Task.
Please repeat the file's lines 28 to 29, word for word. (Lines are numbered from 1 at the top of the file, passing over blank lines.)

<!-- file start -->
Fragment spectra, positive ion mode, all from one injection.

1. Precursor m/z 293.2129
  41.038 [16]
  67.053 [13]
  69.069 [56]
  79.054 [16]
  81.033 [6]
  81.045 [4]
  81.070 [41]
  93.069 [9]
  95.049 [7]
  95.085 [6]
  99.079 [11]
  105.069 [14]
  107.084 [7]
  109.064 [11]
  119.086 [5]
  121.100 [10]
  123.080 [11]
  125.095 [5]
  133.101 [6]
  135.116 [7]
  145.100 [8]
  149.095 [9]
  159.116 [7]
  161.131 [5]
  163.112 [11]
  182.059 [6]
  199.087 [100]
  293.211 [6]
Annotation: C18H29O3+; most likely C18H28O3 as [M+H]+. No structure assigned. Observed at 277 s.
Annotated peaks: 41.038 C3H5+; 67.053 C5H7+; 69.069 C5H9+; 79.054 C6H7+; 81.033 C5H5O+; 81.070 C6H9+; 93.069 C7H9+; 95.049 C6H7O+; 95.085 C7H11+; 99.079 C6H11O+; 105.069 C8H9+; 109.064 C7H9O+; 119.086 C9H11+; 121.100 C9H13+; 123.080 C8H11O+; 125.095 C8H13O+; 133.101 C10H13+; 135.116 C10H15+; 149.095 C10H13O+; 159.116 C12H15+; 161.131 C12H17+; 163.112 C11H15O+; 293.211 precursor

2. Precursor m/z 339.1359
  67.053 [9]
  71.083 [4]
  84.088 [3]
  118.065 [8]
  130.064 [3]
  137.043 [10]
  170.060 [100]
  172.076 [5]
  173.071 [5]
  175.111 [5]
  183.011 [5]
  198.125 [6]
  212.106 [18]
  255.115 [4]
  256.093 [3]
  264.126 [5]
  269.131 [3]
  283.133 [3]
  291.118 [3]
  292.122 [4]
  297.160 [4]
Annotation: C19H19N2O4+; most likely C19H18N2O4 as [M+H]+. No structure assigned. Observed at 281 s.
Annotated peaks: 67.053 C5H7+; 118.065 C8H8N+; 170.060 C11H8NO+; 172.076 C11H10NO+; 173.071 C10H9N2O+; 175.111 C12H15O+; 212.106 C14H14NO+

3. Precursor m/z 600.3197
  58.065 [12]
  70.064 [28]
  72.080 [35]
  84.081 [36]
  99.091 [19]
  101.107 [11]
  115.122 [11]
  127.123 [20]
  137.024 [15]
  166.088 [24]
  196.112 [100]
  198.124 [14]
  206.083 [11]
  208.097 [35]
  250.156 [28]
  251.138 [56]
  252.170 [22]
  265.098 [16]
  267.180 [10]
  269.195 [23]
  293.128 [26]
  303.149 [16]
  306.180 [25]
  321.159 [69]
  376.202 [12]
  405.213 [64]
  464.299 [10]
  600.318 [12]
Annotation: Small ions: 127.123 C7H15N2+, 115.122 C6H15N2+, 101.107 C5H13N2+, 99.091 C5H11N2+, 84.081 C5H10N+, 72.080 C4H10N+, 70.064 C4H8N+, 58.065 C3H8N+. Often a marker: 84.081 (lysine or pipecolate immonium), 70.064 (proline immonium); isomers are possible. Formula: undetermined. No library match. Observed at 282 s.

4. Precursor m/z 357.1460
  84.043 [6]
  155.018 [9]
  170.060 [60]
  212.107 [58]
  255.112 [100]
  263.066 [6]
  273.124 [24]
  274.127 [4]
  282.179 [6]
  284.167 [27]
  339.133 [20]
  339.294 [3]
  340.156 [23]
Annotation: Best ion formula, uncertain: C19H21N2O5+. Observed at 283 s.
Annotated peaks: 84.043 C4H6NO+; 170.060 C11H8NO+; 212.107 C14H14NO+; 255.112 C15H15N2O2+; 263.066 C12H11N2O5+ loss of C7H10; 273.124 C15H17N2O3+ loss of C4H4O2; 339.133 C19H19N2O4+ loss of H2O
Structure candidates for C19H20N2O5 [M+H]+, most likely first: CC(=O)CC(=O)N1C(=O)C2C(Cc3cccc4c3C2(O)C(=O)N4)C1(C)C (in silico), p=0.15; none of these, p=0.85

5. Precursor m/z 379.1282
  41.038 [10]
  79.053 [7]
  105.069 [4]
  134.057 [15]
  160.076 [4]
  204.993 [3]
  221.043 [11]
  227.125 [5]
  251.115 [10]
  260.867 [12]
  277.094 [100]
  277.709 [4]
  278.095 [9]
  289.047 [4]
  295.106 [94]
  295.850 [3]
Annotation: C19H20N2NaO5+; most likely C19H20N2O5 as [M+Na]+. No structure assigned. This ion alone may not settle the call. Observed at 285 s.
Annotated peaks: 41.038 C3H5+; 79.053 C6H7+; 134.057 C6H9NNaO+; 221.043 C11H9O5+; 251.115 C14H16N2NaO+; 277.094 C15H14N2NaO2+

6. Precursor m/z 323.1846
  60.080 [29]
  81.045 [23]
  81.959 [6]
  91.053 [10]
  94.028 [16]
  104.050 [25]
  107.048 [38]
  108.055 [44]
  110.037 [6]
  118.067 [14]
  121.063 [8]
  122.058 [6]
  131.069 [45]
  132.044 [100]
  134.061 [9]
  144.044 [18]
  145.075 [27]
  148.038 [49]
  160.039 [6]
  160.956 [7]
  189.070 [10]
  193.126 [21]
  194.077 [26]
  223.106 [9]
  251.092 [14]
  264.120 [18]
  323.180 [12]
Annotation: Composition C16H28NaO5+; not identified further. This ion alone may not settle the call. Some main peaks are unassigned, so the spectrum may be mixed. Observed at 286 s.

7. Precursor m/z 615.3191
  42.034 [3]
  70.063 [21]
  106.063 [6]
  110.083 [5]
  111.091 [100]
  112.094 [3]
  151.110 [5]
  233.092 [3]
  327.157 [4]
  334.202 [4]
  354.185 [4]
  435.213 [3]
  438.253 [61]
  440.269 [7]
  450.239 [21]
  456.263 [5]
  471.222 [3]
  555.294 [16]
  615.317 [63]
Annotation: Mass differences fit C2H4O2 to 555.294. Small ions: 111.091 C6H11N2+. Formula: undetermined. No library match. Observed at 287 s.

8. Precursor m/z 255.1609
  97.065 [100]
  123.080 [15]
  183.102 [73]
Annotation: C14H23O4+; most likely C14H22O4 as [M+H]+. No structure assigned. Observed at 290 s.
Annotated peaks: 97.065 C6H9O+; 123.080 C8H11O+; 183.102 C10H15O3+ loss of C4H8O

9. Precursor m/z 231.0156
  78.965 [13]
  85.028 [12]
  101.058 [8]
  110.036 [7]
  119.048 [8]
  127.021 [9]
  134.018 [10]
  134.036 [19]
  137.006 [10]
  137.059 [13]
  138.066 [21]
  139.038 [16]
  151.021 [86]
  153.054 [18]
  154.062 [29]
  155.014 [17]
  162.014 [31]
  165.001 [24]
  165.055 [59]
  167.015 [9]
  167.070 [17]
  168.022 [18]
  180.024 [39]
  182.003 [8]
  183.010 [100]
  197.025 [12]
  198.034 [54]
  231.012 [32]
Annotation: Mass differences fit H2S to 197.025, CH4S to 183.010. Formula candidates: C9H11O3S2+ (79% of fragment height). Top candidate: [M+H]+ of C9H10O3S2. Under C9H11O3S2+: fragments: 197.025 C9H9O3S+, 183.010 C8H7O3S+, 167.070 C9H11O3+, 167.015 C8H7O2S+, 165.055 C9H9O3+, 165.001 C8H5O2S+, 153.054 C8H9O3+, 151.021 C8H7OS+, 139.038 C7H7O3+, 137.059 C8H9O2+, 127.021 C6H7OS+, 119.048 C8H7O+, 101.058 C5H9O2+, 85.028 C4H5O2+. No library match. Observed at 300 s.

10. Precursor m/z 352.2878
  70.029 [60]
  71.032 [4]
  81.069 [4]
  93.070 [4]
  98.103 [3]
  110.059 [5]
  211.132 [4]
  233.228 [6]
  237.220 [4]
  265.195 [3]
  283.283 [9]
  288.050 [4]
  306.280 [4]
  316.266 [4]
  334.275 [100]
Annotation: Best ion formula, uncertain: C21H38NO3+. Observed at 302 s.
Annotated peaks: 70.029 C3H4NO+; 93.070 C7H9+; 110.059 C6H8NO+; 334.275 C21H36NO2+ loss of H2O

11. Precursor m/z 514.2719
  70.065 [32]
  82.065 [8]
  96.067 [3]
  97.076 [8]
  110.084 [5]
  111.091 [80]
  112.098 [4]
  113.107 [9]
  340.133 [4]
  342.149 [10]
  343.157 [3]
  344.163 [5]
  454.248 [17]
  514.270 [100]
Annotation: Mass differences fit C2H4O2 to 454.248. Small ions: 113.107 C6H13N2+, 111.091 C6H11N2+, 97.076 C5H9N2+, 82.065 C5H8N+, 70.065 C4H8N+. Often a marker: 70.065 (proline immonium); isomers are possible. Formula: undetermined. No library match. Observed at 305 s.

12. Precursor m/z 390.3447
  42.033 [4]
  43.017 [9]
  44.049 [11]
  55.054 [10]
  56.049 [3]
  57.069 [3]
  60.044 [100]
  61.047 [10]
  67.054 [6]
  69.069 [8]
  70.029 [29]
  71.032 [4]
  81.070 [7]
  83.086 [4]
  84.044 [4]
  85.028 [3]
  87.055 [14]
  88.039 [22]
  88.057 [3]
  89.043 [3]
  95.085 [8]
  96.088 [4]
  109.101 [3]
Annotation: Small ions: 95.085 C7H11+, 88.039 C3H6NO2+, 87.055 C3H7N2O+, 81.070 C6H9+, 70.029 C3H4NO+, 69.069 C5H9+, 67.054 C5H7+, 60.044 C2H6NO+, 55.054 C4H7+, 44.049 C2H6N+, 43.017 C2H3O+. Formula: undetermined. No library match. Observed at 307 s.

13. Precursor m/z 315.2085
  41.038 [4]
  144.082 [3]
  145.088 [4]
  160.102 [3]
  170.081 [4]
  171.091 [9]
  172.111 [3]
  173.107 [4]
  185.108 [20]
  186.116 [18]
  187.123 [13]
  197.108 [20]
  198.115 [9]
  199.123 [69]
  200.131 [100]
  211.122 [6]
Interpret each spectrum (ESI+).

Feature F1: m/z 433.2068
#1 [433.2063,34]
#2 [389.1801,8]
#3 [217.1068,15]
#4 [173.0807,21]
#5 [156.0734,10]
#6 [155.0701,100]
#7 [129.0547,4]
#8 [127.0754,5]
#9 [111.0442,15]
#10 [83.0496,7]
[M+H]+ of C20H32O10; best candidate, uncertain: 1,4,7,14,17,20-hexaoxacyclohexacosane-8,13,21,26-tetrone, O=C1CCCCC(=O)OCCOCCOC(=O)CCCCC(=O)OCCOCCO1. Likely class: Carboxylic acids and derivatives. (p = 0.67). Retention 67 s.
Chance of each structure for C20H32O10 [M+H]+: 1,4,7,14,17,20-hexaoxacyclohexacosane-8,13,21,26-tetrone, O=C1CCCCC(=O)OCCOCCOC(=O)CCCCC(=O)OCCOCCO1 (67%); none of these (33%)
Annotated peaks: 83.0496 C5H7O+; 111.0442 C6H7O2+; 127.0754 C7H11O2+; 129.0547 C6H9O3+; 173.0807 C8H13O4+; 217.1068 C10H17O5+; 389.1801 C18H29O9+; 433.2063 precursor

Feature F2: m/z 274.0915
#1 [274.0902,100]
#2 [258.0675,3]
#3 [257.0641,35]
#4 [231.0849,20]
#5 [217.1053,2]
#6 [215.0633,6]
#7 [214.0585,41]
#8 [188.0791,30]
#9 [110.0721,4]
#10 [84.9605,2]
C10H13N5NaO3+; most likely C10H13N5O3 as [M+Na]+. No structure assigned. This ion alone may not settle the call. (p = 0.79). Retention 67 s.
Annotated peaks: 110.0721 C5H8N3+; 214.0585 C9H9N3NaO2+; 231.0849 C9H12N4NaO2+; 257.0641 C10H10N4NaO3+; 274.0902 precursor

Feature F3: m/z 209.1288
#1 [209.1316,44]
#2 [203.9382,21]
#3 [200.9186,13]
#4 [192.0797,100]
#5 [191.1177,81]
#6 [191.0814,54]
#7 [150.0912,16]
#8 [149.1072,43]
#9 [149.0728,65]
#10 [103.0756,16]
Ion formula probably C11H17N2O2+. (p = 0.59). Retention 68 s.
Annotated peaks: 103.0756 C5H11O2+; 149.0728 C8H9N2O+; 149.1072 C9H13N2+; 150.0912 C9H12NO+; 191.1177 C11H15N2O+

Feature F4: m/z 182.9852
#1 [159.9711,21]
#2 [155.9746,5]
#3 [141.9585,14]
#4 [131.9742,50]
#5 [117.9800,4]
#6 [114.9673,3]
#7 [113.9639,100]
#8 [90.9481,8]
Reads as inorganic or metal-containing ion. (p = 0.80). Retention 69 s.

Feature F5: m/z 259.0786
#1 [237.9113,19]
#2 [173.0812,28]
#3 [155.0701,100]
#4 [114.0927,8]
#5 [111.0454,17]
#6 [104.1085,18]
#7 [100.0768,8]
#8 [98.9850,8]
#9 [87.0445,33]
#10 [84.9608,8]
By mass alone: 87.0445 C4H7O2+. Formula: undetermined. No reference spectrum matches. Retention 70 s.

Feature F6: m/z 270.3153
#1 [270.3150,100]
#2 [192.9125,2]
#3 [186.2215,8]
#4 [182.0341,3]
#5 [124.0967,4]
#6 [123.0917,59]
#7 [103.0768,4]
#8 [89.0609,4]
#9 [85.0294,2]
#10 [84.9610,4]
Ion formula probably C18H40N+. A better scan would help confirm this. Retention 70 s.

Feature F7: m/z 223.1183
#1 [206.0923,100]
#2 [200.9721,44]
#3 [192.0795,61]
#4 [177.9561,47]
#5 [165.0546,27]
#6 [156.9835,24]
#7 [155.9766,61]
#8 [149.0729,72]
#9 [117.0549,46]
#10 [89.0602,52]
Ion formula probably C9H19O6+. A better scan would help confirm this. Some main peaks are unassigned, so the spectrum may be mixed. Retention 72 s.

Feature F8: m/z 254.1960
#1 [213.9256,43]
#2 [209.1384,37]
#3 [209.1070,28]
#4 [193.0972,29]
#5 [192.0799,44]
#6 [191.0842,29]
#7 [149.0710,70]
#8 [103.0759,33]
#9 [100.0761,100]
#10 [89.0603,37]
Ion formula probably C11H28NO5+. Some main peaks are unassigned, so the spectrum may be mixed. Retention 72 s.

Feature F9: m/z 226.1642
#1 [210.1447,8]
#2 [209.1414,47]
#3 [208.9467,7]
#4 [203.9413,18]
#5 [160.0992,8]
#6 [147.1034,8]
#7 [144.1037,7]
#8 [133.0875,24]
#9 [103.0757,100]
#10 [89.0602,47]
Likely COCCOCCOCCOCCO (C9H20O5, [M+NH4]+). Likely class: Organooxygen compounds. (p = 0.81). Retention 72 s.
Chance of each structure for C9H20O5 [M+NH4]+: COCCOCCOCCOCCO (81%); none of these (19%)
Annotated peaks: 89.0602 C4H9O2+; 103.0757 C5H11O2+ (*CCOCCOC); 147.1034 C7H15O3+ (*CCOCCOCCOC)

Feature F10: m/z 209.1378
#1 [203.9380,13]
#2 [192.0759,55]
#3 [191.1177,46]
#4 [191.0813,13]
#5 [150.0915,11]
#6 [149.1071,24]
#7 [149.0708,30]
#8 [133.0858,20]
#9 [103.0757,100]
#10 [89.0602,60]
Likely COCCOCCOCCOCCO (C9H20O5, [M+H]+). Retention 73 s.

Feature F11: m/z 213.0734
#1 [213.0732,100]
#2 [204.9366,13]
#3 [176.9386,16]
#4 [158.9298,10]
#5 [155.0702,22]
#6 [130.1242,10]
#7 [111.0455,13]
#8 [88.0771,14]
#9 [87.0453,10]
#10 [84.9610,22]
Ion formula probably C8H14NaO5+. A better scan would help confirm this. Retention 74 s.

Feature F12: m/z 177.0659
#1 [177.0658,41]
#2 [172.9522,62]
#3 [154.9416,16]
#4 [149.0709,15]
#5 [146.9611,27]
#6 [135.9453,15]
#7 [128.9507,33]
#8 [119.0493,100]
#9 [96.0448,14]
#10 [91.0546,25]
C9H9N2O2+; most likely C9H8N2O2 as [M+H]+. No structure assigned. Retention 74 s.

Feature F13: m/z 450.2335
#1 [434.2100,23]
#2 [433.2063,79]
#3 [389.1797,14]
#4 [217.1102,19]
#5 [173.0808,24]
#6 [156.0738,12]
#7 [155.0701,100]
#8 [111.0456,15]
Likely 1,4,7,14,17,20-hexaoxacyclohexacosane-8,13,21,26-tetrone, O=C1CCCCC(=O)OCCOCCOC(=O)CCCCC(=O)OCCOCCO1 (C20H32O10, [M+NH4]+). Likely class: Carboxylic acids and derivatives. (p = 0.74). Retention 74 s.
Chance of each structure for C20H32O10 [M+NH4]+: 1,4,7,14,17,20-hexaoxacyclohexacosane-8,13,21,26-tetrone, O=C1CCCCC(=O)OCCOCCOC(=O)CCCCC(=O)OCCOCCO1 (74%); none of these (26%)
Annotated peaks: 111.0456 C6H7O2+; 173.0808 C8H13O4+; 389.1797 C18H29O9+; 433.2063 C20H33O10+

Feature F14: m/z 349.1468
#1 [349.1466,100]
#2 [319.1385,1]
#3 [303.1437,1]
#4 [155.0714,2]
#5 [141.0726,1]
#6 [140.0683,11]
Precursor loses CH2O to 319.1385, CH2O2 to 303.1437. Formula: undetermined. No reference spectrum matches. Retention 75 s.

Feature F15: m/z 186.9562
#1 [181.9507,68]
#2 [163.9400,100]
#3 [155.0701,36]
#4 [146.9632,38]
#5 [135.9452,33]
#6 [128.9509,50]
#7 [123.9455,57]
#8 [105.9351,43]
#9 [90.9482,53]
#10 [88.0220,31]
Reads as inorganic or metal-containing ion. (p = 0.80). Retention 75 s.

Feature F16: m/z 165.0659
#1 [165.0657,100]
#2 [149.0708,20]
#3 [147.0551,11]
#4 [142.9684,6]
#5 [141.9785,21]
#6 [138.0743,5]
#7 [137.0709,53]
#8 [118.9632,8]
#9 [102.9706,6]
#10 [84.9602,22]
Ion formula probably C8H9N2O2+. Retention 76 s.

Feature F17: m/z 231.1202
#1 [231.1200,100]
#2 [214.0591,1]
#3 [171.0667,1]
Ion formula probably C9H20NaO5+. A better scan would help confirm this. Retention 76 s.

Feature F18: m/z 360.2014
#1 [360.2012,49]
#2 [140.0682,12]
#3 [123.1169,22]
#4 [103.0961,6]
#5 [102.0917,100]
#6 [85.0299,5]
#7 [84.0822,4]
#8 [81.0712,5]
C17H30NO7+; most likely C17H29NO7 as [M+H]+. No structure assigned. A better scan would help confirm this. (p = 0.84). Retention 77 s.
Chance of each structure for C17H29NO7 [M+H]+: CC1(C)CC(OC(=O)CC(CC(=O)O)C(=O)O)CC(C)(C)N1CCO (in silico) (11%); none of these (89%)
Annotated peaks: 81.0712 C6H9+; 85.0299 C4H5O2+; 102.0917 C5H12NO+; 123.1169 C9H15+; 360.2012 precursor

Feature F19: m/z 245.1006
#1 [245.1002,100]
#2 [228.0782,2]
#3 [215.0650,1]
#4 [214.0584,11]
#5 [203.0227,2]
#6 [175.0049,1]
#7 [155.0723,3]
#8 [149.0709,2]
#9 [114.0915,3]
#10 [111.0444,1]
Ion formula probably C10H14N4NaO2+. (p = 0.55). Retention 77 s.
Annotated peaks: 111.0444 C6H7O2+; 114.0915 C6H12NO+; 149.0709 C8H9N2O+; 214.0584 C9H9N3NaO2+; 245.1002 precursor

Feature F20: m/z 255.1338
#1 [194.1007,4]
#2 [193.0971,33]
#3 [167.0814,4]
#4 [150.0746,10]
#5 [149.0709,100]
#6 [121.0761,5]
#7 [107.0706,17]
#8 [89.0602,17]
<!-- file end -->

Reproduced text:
  182.059 [6]
  199.087 [100]